For those reading this who have not got a clue as to who Doris Day is………..I understand.
    You have been drowned out of having to bother about our musical history by the plethora of commercialised music and Rap style jingoism (junk in my estimation)which has not only channelled your mind away from the past and the money from your wallets, but has also aided and abetted those who have sought to seemingly promote a “War between emotive singing and that which acts to undermine social standards and language use”.
    Thank the Lord for the On-off switch and the volume control !

    Find Doris on youtube.com and discover how society once used to highly regard wonderful, truly feminine women and why.





  • Phillip Brandt

    Doris Day was a major triple threat…Excellent singer, very good actor, and a terrific dancer She could sing any kind of song and act any kind of part. The world loved Doris Day , and I still do. Not just good, but great. !

  • toughhombre

    Where do I start? Doris Day is in a supreme peer group of very very few: Rosemary Clooney, Ella Fitzgerald, Toni Arden, Sarah Vaughan, Frances Langford, Nancy Wison, Karen Carpenter and several others. These were and are the gold standards of great singing among gal singers. Certainly there are the grand divas of Opera but we are talking about Pop and Jazz singers here. Today’s so called vocalists are more concerned with romping around the stage, doing those infernal horrible runs instead of sustaining long notes to exhibit a great voice, endless poor pitch leaving it up to the sound engineers to “re pitch” them on record. Voice quality has gone out the window in favor of “cute” nonsensical tunes and vocals. The fact is that the song quality is no longer there as the great composers and lyricists are all gone, the musical background is mostly synthesized or endless guitars. The great singers all had the great experience of being big band vocalists, going on the road night after night and developing projection and a backlog of the great classic songs. The so called “talent” shows of today are harvesting bad singers and making stars out of them only to be cast aside in the great milieu of a fickle teen public.

  • Mike DeVita

    Except for Ella, there really is no comparison (and Ella is 2nd to Doris, for me). No one does a better job on standards like “I Have Dreamed”, “Little Girl Blue”, “I Remember You”, “Day By Day” and a hundred others. To hear the true quality of her vocal range, check out “Take Me in Your Arms” and “Let It Ring” on youtube.

  • Poppa Madison

    Mike …. there actually is no comparison to Ella Fitzgerald, but not in the way you are intimating. Ella suffered from health and vocal afflictions which meant that on many occasions “The Ella you got yesterday was not the Ella you got today”. I followed Doris and Ella from the 1950’s and I speak from countless “man-hours” of listening to them both in all forms of media.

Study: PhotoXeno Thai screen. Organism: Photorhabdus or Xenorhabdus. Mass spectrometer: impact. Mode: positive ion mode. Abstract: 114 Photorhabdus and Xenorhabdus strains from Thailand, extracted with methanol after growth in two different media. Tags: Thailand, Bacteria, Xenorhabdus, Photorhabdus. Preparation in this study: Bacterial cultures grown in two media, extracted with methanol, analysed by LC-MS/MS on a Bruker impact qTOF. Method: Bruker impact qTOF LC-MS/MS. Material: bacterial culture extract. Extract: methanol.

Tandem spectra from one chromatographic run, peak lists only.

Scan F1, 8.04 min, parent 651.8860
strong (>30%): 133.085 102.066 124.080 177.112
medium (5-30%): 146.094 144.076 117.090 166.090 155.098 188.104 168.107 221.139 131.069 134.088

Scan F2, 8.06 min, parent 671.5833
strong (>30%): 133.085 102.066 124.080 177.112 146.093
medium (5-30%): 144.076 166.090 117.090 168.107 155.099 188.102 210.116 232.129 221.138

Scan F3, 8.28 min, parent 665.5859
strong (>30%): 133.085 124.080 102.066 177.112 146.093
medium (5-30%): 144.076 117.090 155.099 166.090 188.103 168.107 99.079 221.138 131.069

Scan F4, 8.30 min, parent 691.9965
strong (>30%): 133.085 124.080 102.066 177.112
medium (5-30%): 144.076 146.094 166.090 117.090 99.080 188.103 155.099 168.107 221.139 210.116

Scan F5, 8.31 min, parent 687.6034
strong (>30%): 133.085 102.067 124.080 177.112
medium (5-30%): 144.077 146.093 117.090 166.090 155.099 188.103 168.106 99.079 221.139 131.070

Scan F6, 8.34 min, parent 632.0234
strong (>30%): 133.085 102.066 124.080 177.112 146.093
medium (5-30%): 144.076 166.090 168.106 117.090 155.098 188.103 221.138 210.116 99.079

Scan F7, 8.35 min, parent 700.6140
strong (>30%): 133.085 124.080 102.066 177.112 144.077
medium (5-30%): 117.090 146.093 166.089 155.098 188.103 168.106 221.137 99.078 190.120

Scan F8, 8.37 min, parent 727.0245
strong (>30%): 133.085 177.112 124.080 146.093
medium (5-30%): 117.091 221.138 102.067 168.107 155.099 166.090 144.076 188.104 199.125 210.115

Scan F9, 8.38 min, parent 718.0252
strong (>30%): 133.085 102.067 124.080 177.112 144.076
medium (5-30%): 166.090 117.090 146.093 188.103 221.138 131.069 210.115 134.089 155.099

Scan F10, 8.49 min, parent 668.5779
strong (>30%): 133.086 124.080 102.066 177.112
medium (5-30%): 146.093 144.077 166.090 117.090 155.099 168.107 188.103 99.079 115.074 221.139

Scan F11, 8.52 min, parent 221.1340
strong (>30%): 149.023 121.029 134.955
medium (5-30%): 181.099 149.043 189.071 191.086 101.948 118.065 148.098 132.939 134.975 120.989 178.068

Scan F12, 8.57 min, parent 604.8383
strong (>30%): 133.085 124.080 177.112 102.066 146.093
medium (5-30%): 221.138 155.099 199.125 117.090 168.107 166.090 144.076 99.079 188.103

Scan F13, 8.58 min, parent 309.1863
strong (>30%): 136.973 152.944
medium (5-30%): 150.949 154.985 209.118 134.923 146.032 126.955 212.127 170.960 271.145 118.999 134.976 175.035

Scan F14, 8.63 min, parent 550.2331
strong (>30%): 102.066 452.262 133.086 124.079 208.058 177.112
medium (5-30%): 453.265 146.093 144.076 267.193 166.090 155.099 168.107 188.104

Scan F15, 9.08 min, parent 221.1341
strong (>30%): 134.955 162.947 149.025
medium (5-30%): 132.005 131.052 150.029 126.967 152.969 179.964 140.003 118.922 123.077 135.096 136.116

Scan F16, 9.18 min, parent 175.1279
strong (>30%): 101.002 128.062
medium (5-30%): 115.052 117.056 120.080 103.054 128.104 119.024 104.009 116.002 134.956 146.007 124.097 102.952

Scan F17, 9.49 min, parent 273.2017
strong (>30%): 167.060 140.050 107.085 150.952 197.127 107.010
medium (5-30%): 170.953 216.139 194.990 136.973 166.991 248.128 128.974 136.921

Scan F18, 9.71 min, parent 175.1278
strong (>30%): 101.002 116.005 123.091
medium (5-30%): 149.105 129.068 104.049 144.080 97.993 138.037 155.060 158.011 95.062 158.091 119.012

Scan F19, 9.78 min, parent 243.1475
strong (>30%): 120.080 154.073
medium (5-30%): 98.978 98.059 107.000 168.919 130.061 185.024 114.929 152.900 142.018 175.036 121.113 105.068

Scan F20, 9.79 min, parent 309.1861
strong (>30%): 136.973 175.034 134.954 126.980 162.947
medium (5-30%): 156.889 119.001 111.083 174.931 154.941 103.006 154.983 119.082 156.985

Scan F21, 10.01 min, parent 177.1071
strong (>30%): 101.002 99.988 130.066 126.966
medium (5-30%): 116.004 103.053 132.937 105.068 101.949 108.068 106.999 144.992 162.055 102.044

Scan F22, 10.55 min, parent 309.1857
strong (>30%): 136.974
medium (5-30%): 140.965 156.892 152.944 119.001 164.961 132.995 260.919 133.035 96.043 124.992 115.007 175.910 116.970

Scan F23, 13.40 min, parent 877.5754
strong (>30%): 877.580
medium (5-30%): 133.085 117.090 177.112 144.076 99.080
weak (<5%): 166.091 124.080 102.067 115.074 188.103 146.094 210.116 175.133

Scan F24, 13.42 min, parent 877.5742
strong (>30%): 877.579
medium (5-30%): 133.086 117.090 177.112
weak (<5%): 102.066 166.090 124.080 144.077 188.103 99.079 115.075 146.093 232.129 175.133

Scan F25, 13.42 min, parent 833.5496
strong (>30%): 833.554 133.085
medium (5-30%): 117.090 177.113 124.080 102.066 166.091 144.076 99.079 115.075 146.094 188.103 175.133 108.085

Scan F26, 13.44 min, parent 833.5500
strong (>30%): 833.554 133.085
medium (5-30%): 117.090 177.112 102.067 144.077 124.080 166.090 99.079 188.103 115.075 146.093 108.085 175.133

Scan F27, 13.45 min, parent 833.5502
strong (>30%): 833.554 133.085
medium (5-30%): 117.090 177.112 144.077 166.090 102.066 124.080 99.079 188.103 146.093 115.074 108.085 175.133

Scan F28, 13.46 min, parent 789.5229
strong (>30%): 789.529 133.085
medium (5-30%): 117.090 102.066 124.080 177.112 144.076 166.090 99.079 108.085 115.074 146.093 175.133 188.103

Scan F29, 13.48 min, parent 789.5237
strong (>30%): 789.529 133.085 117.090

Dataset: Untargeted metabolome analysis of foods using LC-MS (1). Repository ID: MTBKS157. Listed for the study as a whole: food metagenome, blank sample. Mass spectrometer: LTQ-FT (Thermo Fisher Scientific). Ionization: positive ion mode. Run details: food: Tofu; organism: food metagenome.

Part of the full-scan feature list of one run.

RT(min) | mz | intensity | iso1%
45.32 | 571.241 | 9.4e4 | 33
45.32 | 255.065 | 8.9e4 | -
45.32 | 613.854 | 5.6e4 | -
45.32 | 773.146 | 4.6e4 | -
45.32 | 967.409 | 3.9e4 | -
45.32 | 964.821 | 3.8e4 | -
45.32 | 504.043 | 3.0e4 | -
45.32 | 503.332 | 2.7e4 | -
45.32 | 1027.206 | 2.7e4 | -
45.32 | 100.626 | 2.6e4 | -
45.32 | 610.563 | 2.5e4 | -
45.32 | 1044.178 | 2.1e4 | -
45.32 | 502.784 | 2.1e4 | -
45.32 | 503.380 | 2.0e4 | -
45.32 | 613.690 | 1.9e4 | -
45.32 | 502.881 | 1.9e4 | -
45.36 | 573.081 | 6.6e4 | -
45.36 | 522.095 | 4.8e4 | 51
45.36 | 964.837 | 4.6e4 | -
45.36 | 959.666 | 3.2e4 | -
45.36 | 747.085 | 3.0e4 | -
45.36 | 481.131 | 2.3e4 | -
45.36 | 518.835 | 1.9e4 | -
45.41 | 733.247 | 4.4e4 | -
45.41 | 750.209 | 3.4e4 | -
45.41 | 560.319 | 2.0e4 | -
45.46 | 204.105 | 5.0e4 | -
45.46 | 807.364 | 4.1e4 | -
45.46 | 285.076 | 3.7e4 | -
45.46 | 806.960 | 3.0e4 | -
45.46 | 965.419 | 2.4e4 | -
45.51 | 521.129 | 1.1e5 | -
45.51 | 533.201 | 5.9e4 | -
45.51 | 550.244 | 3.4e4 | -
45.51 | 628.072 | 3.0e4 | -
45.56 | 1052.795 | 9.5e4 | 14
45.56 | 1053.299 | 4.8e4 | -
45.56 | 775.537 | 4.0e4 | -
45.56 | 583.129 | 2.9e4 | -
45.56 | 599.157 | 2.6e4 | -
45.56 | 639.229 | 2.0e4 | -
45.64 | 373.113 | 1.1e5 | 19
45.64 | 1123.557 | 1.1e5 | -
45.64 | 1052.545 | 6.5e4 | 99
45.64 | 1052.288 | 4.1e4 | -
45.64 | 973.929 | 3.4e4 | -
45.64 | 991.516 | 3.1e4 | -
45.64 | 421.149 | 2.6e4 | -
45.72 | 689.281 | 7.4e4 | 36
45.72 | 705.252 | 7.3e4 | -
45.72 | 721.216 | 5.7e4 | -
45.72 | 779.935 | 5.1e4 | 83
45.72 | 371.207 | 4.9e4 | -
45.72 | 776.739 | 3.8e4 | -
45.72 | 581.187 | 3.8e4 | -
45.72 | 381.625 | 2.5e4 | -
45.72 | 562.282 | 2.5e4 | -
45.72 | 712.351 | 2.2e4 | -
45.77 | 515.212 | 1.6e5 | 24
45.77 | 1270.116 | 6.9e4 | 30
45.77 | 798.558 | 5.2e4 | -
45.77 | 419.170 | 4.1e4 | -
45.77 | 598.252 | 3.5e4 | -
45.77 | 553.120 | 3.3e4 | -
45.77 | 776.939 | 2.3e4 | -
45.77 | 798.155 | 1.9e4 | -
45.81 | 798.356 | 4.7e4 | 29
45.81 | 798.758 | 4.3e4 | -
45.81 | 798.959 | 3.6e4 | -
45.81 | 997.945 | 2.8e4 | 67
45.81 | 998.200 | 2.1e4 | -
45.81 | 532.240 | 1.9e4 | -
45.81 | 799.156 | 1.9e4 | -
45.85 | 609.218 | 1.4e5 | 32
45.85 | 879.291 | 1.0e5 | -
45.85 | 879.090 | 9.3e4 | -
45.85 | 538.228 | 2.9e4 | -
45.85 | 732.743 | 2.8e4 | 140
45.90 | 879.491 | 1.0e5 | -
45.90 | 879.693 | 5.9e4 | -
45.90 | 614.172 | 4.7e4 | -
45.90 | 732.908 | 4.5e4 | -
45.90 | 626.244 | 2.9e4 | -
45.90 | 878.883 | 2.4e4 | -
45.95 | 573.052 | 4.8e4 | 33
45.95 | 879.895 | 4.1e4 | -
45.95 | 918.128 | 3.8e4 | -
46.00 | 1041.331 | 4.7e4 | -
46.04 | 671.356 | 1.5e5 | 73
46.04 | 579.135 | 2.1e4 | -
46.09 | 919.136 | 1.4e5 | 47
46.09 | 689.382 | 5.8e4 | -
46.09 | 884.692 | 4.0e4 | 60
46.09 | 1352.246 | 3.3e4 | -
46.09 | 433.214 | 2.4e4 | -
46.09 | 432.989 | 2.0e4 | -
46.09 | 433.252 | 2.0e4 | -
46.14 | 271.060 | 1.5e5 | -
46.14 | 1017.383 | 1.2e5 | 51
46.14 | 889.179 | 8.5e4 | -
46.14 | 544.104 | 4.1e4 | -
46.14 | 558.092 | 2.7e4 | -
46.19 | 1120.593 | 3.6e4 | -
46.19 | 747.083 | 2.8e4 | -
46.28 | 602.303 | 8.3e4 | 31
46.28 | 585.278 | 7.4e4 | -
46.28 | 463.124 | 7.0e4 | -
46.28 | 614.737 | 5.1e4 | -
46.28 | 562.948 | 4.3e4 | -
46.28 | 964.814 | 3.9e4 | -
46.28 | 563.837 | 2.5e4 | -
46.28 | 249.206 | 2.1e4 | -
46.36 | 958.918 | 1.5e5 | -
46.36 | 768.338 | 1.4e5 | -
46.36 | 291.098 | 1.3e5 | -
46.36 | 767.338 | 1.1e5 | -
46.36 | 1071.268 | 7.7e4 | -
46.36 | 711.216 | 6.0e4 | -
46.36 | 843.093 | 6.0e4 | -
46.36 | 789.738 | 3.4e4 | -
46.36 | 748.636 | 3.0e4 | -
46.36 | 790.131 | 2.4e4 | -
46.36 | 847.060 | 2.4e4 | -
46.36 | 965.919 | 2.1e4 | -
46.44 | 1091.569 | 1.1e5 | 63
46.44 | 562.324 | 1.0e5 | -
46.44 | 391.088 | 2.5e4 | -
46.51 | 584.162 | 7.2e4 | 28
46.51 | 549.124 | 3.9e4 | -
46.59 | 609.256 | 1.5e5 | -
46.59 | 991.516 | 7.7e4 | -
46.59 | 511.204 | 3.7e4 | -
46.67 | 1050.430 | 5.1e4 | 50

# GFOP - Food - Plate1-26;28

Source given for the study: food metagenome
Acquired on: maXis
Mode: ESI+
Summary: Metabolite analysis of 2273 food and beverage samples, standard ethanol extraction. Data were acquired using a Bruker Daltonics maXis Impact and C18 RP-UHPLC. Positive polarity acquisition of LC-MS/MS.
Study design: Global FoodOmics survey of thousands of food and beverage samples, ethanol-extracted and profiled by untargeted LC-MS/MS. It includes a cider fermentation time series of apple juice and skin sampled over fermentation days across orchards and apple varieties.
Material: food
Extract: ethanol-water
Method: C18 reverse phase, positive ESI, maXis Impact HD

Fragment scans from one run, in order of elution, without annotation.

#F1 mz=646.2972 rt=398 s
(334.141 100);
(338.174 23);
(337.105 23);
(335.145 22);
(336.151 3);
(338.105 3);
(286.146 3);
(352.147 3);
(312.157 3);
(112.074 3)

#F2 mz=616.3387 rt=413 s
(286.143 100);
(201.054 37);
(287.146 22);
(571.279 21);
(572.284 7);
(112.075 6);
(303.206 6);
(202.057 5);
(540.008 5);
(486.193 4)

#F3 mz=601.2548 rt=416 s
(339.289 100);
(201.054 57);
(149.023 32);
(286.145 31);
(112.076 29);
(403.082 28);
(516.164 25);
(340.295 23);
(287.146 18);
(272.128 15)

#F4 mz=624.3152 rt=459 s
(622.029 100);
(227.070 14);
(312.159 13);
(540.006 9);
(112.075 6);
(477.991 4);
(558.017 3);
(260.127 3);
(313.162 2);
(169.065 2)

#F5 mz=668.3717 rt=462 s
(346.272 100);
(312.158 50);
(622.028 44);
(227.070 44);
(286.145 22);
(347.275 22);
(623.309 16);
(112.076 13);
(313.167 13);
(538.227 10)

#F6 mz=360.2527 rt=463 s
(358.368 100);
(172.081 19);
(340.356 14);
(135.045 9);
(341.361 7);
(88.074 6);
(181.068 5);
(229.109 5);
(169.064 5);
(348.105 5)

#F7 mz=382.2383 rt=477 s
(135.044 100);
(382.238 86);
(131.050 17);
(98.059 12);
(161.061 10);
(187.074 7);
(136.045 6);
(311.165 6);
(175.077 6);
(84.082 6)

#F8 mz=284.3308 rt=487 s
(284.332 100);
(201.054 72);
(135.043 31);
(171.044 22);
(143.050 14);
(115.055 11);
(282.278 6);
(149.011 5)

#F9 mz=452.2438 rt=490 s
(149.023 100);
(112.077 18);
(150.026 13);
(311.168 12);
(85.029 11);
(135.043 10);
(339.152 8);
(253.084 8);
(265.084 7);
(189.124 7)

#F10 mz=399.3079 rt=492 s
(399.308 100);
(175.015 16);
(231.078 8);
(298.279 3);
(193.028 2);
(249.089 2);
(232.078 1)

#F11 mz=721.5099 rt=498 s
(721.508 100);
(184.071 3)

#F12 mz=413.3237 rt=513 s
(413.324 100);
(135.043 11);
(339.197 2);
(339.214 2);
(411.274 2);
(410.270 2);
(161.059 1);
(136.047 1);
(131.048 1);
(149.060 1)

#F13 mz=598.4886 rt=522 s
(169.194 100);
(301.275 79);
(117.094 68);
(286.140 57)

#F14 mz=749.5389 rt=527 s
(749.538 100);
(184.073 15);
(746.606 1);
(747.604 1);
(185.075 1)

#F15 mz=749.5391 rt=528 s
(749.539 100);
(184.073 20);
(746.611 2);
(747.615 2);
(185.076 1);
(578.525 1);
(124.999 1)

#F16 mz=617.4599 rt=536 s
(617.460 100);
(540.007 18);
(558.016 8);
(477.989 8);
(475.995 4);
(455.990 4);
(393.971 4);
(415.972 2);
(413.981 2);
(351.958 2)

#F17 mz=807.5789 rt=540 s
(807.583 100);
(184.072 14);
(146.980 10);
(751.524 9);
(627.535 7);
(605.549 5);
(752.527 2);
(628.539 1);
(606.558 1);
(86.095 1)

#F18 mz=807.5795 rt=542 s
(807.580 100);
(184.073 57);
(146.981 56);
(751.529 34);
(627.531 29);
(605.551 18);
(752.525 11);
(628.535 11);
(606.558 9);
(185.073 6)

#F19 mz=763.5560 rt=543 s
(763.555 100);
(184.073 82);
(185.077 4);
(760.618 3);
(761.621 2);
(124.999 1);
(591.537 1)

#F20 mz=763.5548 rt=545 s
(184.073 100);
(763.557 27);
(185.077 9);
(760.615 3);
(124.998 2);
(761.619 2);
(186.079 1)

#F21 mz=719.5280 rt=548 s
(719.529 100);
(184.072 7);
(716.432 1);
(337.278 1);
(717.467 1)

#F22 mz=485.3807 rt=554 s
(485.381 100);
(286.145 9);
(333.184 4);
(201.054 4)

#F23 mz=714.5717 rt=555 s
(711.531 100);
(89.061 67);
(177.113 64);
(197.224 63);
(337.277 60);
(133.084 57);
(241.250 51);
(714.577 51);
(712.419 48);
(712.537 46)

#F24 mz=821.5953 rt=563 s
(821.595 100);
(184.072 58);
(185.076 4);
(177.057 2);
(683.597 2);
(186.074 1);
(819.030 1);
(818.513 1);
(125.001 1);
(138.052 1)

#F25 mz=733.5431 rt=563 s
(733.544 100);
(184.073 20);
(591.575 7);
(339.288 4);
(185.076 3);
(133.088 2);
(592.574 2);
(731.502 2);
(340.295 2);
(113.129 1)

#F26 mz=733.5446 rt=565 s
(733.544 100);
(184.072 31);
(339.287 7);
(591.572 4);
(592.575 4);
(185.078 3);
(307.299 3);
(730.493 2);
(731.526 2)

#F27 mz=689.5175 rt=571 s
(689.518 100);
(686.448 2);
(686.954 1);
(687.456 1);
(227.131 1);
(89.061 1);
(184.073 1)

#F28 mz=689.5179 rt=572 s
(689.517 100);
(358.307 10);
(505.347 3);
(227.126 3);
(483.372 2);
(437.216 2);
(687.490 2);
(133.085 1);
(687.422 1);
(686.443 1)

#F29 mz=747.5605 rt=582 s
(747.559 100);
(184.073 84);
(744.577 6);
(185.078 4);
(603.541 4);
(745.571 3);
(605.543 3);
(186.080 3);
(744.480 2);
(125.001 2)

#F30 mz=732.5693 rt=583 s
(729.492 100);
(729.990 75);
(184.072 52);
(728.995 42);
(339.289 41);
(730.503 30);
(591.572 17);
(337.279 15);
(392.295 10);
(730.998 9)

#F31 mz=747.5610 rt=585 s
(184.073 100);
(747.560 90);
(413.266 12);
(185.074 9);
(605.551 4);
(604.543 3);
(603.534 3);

Ella was more inclined to go for the early Jazz style songs, and in the main she did a pretty good job, mainly because of her “timing”. Much in the same way that “The Master” Frank Sinatra did with lyrics.
    However, Ella’s voice, often lacked drive, quality, tonality and smoothness and in that way her voice was quite unlike the always smooth, velvety svelte tones of the supreme singer that was Doris Day, I do recall on one occasion seeing a live performance by Ella, and she really had the best tone and smoothness of voice that I had ever heard from her. But that was a one-off to that particular degree to my ever open ears.
    Doris on the other hand, was always faultless vocally, and, just like her vocal maestro counterpart, Frank Sinatra, gave of herself on stage and in movies, the kind of dazzling performances that Ella could never even have hoped to have come near to. They were just two very very different artists and entertainers.
    Ella could not “entertain” a crowd…..but she could make them listen to her sing.
    When one looks at the legacy of a performing artist, one must always give credit to their overall list of credentials. Doris Day and Frank Sinatra created legacies of artistic performance across broad media such that it will remain forever in the annals of history.
    Ella had her talent and sometimes performed with excellence, and she had her following.
    But Mike, let’s face it……….Ella simply cannot compare to Doris Day, even though I find your own obvious posthumous personal favouring of her, to be admirable.

    “Whip Crack Away !”



  • AB

    I must be missing something because the only singing voice I love on here is John Denver’s. However, I did love her as an actress.

  • Stefan Richard

    At the end of the day, it’s really just a matter of taste. :)